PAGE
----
The 2015 data on tree cover loss has been added to Global Forest Watch. Here's what we learned.
Under Russia's new post-2020 climate change commitment, the country could actually increase its emissions 40-50 percent above current levels by 2030.
Russia and Canada experienced massive tree cover loss in 2011-2013, with annual losses in their northern forests equal to an area the size of Ireland, mostly due to forest fires, according to new satellite data from WRI’s Global Forest Watch.
Groups call for redoubled effort to protect last great forest wilderness sites
Editor’s Note: To view the Intact Forest Landscape mapping methods and findings please visit: www.intactforests.org.
The unexpected rise in food prices in 2008 had a complex causality, with climate variability acting as an important trigger. This was followed by the financial meltdown in 2009 and high food prices again in 2011-12. These complex crises,
A recent incident at Lumber Liquidators highlights how alleged ties to illegally harvested woods can negatively impact business. Moreover, it shows that the U.S. Lacey Act—which bans trafficking of illegally sourced wood and paper products—is continuing to crack down on suspected illicit activity. It’s important that companies take note—and take action.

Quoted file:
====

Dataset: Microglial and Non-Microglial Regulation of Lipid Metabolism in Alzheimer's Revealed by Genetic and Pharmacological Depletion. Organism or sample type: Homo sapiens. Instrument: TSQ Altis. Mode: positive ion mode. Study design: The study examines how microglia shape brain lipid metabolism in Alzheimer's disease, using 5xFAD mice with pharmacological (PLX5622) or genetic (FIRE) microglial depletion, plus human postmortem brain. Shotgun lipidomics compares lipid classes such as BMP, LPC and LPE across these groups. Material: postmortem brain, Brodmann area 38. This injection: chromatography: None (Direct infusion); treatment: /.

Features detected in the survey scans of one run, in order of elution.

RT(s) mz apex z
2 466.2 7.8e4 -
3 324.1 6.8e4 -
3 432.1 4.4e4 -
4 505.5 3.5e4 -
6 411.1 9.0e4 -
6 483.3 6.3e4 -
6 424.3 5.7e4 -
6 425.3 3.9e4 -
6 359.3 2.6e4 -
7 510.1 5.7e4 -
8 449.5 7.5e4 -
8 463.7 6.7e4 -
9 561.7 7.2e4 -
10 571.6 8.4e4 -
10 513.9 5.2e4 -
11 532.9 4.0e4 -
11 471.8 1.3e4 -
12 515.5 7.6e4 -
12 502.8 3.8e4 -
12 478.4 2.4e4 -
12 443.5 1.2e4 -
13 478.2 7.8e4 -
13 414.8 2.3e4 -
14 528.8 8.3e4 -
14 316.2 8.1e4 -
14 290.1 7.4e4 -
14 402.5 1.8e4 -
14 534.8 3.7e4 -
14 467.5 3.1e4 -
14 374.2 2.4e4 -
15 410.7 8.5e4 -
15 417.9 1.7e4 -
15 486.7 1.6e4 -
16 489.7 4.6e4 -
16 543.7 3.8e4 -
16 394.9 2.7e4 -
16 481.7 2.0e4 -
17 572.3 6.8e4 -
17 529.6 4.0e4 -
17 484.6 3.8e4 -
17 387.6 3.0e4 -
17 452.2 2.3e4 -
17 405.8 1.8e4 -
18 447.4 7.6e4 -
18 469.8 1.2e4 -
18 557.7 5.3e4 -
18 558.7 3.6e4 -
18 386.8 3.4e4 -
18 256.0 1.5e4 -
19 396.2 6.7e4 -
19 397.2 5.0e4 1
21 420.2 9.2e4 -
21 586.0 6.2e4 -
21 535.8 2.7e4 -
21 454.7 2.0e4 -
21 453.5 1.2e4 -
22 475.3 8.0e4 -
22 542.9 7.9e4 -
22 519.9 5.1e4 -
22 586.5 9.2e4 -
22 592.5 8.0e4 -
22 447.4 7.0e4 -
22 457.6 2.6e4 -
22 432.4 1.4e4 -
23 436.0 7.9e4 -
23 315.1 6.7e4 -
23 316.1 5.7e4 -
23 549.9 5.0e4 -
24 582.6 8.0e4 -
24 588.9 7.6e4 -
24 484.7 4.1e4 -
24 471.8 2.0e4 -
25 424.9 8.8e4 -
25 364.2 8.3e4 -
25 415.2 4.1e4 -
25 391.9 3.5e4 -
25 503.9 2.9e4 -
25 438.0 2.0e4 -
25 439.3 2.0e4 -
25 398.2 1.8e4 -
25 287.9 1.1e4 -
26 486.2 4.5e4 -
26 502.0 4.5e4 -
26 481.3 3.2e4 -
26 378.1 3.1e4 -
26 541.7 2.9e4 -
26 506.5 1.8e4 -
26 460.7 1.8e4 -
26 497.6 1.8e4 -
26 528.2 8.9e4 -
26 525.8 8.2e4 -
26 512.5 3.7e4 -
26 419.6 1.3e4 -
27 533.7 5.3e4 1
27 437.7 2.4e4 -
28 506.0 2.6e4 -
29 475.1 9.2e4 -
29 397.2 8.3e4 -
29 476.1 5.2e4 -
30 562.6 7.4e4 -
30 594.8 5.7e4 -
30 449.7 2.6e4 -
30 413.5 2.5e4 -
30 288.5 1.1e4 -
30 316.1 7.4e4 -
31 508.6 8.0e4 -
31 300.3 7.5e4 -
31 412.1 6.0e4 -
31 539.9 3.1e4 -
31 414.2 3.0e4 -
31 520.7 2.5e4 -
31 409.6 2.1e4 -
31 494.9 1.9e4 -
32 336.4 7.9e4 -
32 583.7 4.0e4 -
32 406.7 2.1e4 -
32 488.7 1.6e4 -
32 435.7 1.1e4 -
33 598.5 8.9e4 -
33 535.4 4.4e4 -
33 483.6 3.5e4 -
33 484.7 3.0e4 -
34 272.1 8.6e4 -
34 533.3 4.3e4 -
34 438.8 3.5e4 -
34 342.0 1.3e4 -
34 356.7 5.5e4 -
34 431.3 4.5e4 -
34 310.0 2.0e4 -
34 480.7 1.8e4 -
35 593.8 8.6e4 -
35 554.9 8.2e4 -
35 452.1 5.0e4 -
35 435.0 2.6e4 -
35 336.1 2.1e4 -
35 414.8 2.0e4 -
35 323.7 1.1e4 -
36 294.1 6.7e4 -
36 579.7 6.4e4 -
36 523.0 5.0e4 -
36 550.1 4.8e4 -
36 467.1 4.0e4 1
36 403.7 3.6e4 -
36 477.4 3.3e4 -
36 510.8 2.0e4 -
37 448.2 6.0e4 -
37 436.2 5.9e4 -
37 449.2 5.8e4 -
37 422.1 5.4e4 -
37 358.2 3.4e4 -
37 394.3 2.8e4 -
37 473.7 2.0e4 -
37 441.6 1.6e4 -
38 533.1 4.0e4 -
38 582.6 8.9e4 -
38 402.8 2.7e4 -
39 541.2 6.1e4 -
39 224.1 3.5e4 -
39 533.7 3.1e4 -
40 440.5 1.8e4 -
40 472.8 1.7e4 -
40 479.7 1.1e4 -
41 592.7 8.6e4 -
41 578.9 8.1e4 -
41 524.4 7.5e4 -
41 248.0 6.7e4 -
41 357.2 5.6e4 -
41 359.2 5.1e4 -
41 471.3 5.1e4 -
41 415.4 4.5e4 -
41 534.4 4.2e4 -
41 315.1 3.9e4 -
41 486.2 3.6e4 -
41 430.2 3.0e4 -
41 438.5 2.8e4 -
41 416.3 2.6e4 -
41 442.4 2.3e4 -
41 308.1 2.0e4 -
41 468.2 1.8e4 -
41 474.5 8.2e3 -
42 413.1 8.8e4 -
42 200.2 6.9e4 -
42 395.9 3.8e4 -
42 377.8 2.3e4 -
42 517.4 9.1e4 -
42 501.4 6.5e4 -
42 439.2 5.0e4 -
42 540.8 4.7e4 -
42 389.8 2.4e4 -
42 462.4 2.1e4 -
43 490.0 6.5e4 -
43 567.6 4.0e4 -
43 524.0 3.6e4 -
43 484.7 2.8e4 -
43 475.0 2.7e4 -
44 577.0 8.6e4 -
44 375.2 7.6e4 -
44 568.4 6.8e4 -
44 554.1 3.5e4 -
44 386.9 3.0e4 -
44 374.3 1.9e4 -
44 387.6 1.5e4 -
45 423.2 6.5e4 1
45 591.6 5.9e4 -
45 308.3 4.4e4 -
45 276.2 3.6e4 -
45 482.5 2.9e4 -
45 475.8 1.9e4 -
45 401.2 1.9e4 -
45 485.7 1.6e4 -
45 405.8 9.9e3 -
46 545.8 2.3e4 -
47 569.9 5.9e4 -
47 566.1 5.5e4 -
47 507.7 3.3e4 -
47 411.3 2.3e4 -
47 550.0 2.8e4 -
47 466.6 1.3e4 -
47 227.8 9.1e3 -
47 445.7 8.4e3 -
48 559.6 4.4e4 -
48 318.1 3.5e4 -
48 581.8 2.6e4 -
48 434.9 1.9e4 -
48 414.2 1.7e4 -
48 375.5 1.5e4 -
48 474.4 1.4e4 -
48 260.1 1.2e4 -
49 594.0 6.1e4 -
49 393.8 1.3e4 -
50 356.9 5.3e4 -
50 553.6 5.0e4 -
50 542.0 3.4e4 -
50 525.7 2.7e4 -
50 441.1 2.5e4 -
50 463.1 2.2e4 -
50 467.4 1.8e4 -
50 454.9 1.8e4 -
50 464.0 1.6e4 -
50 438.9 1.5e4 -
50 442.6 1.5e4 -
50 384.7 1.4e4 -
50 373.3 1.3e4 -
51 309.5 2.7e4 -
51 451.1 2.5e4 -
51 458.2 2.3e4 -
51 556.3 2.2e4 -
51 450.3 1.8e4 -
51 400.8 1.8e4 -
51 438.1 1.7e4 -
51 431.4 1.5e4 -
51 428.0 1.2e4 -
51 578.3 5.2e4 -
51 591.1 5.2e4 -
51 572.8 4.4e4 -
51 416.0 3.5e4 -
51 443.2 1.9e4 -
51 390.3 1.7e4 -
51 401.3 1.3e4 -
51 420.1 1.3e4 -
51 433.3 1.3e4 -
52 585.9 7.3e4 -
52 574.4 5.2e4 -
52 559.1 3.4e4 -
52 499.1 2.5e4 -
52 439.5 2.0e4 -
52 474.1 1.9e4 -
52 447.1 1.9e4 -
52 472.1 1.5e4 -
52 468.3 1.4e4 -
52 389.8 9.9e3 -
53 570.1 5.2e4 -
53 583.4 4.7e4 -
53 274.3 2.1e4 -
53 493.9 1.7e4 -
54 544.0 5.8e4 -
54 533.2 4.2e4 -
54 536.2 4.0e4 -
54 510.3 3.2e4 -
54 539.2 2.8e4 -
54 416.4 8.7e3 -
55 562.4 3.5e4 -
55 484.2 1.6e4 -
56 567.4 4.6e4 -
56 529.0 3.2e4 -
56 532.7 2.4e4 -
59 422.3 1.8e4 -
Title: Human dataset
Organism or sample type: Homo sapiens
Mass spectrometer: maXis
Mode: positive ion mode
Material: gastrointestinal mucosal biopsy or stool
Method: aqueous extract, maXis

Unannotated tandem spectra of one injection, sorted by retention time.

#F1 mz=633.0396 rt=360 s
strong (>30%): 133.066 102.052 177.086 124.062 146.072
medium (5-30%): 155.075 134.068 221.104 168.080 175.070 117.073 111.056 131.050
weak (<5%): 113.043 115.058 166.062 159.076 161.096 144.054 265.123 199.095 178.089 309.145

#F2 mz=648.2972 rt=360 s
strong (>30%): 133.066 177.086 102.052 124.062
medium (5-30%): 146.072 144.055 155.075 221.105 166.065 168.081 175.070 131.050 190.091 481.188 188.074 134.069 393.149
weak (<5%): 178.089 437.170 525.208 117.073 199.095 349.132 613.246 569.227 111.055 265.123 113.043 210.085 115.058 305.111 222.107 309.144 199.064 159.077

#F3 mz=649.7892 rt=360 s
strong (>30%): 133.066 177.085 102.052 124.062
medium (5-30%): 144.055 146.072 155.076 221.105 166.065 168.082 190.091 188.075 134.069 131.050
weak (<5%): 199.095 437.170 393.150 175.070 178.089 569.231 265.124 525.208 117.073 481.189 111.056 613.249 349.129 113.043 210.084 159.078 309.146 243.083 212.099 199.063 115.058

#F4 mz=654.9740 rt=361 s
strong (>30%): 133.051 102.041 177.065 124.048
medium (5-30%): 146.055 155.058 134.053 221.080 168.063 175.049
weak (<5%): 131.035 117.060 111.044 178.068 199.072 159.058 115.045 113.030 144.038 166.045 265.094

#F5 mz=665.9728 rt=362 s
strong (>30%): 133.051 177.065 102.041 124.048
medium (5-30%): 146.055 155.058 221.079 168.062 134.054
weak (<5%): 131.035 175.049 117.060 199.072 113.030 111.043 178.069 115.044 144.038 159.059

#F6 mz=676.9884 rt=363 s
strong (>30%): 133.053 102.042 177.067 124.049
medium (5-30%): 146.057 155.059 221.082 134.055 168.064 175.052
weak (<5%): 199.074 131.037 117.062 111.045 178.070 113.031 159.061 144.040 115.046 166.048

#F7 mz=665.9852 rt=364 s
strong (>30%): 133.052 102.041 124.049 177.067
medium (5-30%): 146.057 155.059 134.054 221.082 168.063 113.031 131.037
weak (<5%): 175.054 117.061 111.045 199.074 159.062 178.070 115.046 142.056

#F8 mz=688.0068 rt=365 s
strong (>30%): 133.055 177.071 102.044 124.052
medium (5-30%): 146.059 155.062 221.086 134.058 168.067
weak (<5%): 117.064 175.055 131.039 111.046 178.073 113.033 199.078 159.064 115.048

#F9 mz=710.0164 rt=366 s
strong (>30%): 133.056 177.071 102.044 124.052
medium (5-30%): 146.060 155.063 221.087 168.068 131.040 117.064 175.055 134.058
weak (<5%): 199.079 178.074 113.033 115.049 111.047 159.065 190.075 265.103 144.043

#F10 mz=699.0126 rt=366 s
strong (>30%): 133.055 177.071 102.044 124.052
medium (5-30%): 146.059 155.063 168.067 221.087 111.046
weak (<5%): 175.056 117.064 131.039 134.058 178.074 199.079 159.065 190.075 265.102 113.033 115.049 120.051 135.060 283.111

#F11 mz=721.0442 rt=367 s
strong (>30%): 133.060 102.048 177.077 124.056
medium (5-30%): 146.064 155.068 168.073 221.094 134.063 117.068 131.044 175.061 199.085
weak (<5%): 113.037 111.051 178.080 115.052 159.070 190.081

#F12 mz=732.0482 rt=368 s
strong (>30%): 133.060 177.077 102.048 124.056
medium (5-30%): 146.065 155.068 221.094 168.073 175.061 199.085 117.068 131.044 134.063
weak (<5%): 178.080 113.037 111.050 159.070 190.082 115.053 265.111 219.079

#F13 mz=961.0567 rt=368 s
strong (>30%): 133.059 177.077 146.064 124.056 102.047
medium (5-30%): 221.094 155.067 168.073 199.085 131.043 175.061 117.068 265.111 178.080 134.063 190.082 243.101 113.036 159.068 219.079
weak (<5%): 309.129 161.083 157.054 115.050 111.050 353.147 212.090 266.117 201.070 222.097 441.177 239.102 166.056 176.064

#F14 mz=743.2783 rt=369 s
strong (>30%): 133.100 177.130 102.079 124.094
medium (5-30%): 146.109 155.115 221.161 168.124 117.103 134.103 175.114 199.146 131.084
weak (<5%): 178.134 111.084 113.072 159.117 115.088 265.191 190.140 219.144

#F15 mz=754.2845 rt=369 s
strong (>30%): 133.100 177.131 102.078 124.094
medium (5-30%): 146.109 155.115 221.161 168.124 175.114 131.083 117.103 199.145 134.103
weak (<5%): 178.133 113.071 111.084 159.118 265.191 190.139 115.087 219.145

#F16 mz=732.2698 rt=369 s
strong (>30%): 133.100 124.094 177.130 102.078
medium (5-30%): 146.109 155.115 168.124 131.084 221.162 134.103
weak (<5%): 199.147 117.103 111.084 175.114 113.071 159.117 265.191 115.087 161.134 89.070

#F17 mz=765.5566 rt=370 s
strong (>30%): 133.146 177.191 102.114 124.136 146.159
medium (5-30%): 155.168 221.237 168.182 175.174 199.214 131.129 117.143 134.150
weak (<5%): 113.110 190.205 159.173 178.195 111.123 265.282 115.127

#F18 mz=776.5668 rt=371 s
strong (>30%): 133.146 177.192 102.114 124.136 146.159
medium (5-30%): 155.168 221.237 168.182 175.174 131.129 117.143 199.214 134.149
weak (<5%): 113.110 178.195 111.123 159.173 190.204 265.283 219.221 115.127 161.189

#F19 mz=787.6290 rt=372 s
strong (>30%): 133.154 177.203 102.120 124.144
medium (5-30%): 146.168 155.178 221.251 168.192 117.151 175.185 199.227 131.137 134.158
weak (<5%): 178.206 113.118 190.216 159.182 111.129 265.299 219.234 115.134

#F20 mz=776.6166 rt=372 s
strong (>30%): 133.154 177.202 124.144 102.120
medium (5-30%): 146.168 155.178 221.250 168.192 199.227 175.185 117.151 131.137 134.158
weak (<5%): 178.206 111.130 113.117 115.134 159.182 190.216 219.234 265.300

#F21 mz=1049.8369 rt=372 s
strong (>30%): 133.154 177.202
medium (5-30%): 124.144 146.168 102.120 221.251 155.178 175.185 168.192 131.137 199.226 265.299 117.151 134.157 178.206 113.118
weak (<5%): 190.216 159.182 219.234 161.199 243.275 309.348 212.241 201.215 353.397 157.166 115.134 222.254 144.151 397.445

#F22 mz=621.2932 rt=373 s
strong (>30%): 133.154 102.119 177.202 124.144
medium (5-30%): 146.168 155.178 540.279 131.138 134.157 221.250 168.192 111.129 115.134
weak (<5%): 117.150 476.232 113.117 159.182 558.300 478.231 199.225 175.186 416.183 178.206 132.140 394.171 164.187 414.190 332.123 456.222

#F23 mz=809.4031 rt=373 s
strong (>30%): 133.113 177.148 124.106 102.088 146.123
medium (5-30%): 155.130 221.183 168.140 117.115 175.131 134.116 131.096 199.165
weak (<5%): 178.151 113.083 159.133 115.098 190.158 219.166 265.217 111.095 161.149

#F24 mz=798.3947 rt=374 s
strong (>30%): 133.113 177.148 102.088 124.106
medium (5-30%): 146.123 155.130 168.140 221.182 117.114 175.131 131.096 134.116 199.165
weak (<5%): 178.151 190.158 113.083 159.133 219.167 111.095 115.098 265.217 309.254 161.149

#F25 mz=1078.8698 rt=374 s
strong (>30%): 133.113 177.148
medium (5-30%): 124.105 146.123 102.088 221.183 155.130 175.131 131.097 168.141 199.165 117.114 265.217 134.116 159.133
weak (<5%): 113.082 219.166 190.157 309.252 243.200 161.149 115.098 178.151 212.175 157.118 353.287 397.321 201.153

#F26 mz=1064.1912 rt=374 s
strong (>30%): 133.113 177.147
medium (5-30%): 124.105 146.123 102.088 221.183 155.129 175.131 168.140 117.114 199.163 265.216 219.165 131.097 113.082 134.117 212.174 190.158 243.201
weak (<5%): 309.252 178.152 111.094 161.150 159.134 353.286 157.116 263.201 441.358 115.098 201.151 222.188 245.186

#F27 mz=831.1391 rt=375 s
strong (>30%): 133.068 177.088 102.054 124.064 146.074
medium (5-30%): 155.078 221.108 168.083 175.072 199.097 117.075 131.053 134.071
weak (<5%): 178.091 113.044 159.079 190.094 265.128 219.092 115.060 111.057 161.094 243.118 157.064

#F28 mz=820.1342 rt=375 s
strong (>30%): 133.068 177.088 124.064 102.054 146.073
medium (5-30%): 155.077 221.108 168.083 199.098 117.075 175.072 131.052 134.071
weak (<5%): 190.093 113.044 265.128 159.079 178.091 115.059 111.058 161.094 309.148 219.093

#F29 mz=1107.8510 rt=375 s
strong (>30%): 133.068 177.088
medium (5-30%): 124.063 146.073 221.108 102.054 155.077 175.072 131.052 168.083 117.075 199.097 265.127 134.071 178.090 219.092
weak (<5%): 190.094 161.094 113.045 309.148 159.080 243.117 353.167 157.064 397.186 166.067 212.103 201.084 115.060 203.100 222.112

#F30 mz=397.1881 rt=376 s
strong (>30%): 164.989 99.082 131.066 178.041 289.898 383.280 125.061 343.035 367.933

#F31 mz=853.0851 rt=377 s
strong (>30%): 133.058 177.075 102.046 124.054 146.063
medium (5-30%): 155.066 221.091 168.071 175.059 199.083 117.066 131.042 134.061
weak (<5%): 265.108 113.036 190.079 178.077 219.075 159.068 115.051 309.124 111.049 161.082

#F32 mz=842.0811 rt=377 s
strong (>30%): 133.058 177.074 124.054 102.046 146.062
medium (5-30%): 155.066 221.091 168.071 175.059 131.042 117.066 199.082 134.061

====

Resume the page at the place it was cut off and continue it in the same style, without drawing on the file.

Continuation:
In Eastern Europe and Latin America all measured countries show a top-heavy BOP spending pattern, illustrated here by Russia.
Primorsky Kray, also known as Primorye, hosts one of the most diverse forest ecosystems in Russia that protects a significant portion of the region's biodiversity. Its mixed broadleaf coniferous forests are the last remaining habitat for the Far East leopard and the Amur tiger.
This report represents the culmination of a joint effort by Russian and American scientists, nongovernmental organizations, and U.S. organizations to assess the forest carbon situation in Russia and to make the data available to researchers and policy makers.
The romantic notion of the Russian forest as an unbroken band of boundless wilderness is a myth. In reality, the taiga consists of fragments of wilderness, separated by areas affected---either directly or indirectly–--by modern land use.
Many people think of the Russian tiaga as an unlimited expanse of undisturbed nature. The main purpose of this study was to find out to which extent this notion is true -- to answer such questions as: